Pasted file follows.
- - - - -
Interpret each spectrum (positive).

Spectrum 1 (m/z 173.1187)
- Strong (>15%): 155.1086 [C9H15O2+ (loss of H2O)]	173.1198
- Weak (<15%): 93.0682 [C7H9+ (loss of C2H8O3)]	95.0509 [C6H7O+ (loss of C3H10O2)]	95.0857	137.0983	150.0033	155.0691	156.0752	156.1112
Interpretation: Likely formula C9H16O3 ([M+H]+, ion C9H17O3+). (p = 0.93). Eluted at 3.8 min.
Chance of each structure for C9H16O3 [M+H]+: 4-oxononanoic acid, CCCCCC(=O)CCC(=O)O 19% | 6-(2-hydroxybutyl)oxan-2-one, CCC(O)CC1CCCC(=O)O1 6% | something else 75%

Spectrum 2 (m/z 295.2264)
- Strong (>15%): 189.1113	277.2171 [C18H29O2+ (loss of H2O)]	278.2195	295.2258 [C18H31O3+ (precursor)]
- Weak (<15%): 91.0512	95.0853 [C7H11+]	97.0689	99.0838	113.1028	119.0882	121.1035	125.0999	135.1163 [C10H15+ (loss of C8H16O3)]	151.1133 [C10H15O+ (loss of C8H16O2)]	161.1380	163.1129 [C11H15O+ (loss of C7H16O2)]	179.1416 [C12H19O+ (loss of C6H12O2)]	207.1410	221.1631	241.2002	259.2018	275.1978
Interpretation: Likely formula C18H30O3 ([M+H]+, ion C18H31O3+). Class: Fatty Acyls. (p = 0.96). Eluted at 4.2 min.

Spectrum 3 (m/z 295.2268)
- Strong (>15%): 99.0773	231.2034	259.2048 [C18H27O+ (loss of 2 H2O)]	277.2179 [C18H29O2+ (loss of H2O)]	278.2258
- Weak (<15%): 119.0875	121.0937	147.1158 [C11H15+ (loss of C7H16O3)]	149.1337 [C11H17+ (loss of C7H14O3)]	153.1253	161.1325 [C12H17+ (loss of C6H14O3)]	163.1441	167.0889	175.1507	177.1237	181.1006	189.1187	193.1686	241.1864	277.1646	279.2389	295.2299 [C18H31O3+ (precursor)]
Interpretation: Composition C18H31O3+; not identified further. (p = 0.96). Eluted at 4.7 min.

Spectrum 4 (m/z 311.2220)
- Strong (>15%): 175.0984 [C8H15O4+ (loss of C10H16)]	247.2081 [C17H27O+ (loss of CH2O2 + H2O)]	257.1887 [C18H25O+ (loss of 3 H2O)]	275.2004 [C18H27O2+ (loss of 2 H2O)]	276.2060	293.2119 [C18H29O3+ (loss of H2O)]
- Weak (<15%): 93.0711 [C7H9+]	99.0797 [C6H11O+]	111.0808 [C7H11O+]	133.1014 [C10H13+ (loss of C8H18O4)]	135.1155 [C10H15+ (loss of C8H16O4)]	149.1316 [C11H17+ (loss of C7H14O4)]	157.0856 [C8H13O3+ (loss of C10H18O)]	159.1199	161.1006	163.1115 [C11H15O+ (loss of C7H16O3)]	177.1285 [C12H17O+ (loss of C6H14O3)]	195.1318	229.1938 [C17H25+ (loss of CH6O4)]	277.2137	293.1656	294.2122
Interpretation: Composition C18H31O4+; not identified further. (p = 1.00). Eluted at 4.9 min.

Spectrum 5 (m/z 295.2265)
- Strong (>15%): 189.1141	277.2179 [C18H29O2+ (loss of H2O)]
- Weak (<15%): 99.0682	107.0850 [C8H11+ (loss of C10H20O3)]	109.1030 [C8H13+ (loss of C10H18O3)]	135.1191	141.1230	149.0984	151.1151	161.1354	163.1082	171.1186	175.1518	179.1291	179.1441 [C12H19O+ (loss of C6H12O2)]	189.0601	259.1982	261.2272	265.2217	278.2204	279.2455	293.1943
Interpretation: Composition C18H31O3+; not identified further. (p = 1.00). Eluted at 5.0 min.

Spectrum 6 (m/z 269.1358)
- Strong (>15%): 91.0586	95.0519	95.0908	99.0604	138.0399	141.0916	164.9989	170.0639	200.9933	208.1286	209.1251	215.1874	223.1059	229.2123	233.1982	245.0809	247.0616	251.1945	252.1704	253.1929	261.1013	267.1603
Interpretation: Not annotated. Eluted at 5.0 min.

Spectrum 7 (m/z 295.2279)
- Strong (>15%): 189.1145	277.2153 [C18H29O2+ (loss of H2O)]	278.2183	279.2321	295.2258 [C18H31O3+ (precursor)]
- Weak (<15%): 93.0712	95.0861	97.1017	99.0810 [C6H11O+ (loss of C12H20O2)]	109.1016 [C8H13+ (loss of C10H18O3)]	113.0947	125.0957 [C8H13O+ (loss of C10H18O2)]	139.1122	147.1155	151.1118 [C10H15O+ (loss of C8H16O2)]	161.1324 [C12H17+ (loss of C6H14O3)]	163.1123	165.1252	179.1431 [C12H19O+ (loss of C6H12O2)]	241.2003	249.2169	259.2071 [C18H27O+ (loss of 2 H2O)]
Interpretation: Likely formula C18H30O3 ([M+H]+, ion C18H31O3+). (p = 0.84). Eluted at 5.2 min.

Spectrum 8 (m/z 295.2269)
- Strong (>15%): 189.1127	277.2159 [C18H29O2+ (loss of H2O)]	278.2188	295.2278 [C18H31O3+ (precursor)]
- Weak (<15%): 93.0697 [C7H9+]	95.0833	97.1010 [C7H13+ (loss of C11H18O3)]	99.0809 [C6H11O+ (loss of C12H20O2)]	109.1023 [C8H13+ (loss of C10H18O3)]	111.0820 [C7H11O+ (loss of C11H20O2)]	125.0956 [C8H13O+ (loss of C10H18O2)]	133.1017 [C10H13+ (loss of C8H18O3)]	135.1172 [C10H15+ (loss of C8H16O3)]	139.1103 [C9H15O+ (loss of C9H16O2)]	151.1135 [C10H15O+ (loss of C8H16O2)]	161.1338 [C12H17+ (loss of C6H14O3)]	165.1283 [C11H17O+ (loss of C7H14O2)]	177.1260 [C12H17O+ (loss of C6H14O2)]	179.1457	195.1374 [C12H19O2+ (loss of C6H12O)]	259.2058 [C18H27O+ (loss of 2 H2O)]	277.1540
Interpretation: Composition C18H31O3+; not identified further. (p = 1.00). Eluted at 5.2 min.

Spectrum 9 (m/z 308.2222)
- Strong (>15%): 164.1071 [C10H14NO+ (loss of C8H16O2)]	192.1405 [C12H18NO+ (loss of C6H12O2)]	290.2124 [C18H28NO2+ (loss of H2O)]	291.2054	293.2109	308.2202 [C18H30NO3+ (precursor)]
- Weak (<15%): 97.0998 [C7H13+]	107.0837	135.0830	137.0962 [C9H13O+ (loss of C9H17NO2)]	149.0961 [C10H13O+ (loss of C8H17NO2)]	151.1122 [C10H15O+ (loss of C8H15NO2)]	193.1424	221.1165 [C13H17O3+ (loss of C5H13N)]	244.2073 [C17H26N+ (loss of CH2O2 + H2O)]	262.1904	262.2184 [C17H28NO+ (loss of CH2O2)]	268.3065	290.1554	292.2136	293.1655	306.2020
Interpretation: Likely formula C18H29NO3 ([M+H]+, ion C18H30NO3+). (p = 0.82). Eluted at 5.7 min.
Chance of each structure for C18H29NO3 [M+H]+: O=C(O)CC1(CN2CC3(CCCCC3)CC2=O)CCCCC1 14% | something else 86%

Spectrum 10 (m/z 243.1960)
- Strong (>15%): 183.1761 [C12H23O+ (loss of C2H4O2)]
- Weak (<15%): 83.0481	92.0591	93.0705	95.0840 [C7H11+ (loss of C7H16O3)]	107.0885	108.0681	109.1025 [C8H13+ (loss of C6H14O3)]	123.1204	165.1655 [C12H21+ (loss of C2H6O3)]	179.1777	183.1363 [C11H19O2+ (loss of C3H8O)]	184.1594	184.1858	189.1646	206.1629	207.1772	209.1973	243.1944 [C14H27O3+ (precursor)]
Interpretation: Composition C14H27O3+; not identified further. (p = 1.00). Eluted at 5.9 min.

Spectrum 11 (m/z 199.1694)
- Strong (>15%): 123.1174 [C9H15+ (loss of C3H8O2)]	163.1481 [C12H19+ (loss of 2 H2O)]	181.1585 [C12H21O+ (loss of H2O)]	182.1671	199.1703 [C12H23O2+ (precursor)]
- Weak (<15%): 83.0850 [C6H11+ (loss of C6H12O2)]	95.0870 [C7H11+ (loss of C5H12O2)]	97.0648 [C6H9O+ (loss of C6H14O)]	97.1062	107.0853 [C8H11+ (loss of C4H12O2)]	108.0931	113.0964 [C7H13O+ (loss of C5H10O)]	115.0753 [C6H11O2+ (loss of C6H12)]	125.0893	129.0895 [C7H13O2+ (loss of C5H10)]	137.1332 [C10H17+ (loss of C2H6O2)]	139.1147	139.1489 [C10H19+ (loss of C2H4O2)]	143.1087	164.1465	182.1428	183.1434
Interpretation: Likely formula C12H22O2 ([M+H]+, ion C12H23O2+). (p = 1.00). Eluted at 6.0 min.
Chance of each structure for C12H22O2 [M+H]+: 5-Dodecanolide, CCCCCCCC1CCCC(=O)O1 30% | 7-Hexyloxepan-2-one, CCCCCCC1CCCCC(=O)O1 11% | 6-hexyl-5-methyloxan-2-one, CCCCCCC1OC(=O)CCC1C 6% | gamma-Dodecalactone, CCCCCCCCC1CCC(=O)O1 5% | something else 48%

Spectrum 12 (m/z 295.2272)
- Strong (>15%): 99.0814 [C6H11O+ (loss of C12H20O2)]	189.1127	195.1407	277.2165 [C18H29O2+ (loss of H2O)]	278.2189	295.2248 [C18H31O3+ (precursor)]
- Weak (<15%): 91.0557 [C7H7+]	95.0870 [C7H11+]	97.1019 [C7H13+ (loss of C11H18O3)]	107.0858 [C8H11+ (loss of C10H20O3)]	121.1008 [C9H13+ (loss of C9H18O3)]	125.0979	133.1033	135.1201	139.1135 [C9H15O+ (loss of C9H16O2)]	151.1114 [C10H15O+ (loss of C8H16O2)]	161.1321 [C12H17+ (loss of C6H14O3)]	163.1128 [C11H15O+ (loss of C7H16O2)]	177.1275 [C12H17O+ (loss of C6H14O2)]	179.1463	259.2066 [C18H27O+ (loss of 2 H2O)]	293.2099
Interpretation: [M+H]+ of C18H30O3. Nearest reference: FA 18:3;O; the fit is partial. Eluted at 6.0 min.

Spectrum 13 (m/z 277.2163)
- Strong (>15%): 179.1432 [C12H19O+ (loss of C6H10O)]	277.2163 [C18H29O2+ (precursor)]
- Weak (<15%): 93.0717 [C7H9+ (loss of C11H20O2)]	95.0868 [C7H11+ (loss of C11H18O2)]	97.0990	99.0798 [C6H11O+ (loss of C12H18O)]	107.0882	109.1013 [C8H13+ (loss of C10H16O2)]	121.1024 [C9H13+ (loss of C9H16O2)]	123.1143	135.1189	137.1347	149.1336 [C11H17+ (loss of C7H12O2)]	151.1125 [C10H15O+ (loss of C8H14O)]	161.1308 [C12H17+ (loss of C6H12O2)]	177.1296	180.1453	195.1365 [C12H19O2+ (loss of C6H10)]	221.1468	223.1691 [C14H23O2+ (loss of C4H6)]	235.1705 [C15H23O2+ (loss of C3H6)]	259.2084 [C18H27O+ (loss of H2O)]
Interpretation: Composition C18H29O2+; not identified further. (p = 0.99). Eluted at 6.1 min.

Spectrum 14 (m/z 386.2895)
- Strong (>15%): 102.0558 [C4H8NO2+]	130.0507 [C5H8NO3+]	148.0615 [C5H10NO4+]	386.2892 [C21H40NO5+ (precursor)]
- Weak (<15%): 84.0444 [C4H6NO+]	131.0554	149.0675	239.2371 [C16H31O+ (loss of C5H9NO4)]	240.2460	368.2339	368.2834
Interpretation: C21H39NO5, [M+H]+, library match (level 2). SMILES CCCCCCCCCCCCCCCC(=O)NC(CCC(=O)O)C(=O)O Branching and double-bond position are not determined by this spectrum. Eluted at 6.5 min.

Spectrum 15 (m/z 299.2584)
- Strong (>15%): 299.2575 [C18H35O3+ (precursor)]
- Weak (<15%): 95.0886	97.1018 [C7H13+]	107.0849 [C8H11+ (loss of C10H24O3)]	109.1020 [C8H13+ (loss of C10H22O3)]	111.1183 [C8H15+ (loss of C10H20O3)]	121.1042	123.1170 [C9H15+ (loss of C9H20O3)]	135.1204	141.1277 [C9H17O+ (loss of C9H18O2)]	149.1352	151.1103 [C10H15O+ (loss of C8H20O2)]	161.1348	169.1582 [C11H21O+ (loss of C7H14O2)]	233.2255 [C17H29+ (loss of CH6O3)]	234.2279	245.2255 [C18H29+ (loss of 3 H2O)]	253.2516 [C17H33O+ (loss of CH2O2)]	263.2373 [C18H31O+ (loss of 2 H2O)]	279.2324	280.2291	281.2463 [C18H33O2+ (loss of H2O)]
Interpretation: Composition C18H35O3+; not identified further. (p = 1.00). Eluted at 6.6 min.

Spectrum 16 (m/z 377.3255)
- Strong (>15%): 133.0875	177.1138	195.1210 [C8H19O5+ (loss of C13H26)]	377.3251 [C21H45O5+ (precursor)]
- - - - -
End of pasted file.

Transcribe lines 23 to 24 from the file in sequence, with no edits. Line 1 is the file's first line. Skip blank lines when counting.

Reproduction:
Spectrum 6 (m/z 269.1358)
- Strong (>15%): 91.0586	95.0519	95.0908	99.0604	138.0399	141.0916	164.9989	170.0639	200.9933	208.1286	209.1251	215.1874	223.1059	229.2123	233.1982	245.0809	247.0616	251.1945	252.1704	253.1929	261.1013	267.1603